At the recommendation of the camping office, we ditched Rye and stayed on the foreshore just outside Sorrento.  A wonderful little spot looking north over the bay and steps to the beach.  The girls highly recommend Mubble, the ice cream shop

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Looking south to Sorrento

Blanket Bay – 3rd / 4th March

An early start to get the ferry across to Queenscliffe.  What a very pleasant way to travel, much easier than slogging through Melbourne on the freeway.  Driving through Queenscliffe on the other side it seems a little like the channel ports of the UK, the glory days are gone but memories of them remain in the architecture.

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Heading into Queenscliffe


The Great Ocean Road seems to be on everyone’s bucket list.  Certainly with the backpackers given the number of signs saying “Drive on the left in Australia”; although if you haven’t worked that out since leaving Melbourne you’re lucky to be alive.

Around Torquay its obvious to see why this is the (self proclaimed) home of Australian surfing, long sand beaches, clear water, waves rolling in just right.  Sadly we weren’t stopping; but it made for a lovely backdrop to lunch.  Heading south the beaches disappear into cliffs and the road twists its way along before opening back out approaching Appollo Bay.  Turn right here and its into Cape Otway, our destination, despite the best efforts of the Hema to send us down closed forest tracks on the way to Blanket Bay.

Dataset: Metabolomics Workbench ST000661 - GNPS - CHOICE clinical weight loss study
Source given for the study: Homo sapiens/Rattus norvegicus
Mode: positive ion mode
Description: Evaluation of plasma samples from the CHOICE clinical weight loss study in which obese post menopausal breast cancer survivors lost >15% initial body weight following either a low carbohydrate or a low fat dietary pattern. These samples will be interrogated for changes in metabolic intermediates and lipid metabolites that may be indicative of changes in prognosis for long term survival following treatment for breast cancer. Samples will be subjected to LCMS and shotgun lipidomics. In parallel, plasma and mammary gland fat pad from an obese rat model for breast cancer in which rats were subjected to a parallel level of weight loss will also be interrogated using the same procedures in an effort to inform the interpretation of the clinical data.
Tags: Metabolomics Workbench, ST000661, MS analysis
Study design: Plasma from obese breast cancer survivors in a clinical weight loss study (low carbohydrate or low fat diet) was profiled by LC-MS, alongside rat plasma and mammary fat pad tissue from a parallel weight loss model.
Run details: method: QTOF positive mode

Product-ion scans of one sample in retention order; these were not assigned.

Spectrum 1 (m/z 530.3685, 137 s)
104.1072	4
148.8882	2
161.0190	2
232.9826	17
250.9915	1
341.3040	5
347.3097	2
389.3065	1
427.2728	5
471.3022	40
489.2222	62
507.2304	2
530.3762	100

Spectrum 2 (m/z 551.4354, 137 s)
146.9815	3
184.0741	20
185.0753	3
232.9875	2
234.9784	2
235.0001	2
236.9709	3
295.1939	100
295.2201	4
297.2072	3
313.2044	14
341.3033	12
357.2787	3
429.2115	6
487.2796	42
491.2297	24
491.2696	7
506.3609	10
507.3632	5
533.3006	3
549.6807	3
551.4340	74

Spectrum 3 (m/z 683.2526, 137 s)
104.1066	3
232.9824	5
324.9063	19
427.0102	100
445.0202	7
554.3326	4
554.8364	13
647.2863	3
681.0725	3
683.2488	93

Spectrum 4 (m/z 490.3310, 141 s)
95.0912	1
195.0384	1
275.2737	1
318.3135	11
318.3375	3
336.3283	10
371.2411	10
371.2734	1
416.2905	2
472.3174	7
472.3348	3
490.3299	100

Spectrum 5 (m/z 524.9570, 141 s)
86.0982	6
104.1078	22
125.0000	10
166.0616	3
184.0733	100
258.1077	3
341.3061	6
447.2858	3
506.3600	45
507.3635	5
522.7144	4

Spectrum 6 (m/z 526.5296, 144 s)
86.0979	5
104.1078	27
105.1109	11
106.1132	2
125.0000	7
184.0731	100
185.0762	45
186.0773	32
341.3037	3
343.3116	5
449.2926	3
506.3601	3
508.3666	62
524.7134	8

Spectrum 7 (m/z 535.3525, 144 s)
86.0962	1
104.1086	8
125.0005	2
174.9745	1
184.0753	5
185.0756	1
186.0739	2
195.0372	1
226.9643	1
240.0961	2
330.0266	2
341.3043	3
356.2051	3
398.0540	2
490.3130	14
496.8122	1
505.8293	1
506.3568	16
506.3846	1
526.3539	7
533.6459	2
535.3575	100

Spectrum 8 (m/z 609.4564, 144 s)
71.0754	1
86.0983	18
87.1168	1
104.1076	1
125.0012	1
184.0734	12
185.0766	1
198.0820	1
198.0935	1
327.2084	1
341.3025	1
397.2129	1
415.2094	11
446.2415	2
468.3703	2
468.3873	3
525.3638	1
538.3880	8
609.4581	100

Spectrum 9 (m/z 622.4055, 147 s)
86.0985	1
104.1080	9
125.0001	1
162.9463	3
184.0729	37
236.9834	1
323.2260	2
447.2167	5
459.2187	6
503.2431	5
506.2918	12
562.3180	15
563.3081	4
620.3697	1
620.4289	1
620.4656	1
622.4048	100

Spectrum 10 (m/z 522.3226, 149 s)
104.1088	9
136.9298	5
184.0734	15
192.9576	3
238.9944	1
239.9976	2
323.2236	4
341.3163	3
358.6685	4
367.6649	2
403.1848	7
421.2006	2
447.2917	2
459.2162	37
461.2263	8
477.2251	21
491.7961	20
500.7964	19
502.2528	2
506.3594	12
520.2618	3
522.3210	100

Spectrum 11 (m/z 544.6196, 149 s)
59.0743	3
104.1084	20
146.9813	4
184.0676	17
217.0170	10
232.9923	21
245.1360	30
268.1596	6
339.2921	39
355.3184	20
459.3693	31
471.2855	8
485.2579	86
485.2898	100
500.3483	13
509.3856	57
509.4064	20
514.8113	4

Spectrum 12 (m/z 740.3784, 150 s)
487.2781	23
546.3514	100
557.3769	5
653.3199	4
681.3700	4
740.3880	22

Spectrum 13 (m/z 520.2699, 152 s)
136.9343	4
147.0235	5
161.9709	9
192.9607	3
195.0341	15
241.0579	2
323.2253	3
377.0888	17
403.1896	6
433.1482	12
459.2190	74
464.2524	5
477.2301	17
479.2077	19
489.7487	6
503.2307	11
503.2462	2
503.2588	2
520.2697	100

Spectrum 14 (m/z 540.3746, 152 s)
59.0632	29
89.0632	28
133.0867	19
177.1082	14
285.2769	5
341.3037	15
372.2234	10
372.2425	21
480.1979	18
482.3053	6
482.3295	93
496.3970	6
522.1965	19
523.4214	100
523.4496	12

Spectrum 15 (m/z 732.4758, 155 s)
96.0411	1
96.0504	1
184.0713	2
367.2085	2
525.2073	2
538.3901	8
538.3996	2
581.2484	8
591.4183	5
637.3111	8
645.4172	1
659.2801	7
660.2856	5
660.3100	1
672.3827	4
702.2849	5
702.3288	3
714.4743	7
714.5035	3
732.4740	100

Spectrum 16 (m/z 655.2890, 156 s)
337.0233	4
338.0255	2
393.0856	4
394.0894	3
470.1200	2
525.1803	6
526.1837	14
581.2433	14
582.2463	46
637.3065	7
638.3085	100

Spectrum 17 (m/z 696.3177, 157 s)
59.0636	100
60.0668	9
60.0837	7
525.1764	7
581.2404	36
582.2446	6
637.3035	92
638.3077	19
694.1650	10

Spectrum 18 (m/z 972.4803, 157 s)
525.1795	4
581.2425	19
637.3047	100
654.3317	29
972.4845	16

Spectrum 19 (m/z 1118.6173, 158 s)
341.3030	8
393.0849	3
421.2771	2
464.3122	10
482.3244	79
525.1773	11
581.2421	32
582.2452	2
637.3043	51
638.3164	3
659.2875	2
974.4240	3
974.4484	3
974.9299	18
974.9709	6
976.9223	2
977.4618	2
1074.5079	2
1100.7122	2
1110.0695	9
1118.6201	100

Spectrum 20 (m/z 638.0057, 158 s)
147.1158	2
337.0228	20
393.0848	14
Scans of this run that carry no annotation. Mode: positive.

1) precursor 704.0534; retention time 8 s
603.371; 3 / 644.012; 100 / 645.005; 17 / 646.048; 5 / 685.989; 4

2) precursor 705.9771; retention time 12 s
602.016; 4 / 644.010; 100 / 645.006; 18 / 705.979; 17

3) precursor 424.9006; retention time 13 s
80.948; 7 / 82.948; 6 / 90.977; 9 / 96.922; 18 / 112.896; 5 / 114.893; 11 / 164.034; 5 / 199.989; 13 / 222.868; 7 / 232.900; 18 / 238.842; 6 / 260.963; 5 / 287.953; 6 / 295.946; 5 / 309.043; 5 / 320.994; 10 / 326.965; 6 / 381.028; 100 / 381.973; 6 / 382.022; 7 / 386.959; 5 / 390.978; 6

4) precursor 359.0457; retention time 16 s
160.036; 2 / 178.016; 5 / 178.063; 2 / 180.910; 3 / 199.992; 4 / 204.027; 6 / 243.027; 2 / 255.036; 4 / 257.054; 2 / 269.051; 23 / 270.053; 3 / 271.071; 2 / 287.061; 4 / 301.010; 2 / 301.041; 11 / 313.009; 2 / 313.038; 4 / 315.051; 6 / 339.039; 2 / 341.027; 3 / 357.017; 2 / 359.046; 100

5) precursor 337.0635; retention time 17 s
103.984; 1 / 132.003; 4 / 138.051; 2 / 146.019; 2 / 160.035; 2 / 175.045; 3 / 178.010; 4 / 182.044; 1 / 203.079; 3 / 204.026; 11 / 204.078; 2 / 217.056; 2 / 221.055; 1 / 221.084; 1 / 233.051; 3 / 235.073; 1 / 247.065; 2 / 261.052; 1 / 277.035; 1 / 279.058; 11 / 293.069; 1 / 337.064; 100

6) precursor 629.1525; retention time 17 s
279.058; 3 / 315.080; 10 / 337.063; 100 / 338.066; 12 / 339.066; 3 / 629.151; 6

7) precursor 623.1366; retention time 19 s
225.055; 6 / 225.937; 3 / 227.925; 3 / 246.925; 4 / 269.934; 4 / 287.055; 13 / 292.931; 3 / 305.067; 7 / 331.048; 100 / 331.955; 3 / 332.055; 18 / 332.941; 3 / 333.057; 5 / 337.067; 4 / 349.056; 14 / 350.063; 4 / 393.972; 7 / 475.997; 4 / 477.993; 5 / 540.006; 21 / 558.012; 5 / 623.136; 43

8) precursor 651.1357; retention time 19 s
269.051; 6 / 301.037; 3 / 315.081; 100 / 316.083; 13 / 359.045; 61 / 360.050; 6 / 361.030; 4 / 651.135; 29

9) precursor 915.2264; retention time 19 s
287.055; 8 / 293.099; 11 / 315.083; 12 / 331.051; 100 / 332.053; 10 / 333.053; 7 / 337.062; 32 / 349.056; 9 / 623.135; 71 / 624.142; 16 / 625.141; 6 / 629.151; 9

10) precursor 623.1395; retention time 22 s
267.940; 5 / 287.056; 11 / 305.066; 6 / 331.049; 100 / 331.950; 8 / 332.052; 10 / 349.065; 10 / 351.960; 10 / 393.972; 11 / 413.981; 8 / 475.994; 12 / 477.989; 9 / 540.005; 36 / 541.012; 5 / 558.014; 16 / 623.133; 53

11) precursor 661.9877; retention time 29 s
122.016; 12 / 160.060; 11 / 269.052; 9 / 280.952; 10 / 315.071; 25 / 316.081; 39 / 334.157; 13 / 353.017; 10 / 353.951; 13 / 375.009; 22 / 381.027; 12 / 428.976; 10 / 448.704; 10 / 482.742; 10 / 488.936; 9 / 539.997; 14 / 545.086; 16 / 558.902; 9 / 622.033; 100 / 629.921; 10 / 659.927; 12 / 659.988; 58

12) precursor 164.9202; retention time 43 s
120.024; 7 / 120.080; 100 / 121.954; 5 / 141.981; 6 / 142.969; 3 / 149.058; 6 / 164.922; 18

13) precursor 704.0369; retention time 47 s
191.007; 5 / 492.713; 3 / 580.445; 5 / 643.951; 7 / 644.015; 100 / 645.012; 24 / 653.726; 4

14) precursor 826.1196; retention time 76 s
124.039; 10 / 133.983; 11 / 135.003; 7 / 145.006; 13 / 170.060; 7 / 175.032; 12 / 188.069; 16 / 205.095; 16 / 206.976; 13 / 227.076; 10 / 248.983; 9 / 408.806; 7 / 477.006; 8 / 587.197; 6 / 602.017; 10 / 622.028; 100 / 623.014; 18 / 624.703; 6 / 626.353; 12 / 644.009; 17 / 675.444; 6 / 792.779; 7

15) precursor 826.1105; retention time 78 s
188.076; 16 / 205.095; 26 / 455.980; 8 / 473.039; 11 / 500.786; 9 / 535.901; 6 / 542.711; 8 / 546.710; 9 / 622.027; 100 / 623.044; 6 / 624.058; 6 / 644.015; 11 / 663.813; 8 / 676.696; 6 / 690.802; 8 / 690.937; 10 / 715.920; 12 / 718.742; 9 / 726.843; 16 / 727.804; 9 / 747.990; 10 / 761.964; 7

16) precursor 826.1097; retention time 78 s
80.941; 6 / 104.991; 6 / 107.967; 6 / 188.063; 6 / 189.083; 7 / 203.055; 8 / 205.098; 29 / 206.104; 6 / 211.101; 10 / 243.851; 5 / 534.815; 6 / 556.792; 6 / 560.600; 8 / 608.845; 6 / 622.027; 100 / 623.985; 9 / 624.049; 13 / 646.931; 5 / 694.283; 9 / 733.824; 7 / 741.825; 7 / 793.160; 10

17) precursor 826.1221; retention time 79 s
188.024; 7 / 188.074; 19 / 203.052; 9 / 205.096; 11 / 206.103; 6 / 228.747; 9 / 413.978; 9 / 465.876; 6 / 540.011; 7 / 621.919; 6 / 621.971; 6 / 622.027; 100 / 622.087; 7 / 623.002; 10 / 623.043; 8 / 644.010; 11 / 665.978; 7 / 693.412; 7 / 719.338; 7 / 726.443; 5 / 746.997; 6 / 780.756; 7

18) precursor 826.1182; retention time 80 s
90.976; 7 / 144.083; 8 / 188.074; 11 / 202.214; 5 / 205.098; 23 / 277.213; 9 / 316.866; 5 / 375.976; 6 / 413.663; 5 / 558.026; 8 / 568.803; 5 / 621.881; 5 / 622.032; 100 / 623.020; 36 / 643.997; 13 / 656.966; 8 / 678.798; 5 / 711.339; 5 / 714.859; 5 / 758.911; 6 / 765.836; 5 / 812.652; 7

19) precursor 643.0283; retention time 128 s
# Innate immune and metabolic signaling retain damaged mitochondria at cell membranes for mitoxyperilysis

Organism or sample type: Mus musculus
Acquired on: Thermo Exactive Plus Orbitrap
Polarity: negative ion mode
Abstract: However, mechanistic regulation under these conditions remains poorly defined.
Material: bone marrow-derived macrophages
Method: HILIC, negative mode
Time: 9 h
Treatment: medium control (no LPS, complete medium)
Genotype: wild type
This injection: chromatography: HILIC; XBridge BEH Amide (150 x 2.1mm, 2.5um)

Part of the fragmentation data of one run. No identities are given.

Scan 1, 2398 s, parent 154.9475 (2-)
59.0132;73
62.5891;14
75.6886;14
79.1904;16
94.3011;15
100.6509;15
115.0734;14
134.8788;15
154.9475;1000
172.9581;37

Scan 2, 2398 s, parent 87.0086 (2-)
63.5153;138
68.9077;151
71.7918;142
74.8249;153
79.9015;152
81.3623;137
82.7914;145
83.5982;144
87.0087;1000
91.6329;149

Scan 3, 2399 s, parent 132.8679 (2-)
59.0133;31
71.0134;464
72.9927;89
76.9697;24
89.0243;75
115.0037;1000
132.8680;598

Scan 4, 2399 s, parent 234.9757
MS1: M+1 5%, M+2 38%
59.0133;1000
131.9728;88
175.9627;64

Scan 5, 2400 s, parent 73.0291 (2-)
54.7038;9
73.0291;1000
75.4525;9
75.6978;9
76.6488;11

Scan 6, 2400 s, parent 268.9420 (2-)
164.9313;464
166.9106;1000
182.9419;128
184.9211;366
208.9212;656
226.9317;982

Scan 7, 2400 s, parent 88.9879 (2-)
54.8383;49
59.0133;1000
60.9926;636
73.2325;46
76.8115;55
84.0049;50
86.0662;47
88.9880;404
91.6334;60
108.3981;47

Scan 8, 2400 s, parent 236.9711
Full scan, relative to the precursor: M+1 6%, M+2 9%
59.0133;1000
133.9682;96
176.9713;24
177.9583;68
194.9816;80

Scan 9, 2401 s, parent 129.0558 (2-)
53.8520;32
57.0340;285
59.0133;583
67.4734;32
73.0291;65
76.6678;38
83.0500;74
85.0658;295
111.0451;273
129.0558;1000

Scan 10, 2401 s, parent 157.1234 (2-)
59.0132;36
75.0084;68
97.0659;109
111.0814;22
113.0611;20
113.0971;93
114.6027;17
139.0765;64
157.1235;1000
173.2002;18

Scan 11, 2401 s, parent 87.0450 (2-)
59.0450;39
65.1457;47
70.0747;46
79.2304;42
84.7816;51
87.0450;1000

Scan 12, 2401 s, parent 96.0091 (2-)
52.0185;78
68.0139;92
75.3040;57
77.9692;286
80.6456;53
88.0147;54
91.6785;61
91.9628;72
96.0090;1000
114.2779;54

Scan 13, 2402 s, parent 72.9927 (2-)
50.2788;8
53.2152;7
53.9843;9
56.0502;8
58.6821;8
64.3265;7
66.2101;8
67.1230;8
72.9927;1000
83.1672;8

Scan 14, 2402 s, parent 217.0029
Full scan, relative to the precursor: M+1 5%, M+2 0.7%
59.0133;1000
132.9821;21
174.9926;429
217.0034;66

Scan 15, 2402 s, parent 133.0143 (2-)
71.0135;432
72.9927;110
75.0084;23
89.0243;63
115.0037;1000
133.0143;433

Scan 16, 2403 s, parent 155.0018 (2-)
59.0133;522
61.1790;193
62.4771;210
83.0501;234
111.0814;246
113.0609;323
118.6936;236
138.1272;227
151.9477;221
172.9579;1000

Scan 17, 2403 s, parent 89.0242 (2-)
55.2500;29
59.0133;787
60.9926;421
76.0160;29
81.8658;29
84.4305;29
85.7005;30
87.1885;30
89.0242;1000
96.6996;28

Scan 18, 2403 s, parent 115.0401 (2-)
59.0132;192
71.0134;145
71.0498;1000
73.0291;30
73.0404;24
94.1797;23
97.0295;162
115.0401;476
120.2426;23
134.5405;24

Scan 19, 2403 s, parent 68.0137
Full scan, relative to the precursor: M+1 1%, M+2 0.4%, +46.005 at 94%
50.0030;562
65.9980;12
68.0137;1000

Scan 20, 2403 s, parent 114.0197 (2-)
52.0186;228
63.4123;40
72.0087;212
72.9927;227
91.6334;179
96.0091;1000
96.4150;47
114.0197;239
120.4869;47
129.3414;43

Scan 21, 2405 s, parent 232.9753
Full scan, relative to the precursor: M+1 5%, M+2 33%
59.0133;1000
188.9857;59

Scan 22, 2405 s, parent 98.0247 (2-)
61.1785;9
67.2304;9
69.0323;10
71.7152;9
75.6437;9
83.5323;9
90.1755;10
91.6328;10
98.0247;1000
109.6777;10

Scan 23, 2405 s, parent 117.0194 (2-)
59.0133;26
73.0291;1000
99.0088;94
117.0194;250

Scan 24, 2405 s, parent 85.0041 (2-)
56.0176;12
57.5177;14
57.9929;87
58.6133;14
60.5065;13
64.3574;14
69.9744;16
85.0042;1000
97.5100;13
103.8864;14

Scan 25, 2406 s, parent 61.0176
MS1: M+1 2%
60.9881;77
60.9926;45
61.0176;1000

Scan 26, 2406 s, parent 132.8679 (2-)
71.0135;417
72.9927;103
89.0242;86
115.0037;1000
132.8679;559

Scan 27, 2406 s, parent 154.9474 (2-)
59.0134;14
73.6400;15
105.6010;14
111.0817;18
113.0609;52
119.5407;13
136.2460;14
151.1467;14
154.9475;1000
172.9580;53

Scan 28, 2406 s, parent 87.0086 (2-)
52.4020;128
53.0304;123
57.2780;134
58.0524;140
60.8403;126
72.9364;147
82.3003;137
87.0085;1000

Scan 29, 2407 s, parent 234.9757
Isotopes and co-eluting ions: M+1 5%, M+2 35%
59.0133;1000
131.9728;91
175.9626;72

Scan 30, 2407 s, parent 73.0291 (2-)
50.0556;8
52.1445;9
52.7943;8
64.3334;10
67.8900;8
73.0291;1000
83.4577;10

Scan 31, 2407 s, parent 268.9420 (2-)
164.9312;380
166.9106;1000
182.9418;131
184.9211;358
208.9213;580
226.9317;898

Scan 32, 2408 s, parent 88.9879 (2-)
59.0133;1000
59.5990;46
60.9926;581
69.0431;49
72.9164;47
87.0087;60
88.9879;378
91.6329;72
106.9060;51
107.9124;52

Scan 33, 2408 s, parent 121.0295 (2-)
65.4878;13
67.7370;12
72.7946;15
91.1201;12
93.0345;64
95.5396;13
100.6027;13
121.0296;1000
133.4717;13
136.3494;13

Blanket Bay sits at the end of Cape Otway, some 10km east of the lighthouse.  This is also Koala central; on the drive into the park one adventurous fellow was showing off for the audience.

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Set in the bush the sites are secluded, but the facilities limited – long drop, no water and take your rubbish home.  Part of the pleasure of camping is the people you meet, with several hours around the (communal) camp fire chatting with some local chaps down for some fishing. Another part is the unexpected; hats off to the ranger (also the sculptor, below) who, whilst waiting for a school group to come through, gave Charlotte and I an impromptu lesson on local native plants (and not so native, with juice from the dandelion root apparently a natural Stop-Itch)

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The lighthouse is worth a visit, a steep narrow climb to the top where it is amazing how small the motor is that turns the light around.  There is also the telegraph station for the first line to Tasmania, history relating to dinosaur fossils in the area, an extensive area on local aboriginal culture and some great sculptures by one of the rangers, like the southern right whale the girls are sat on below.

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Warrnambool – 5th March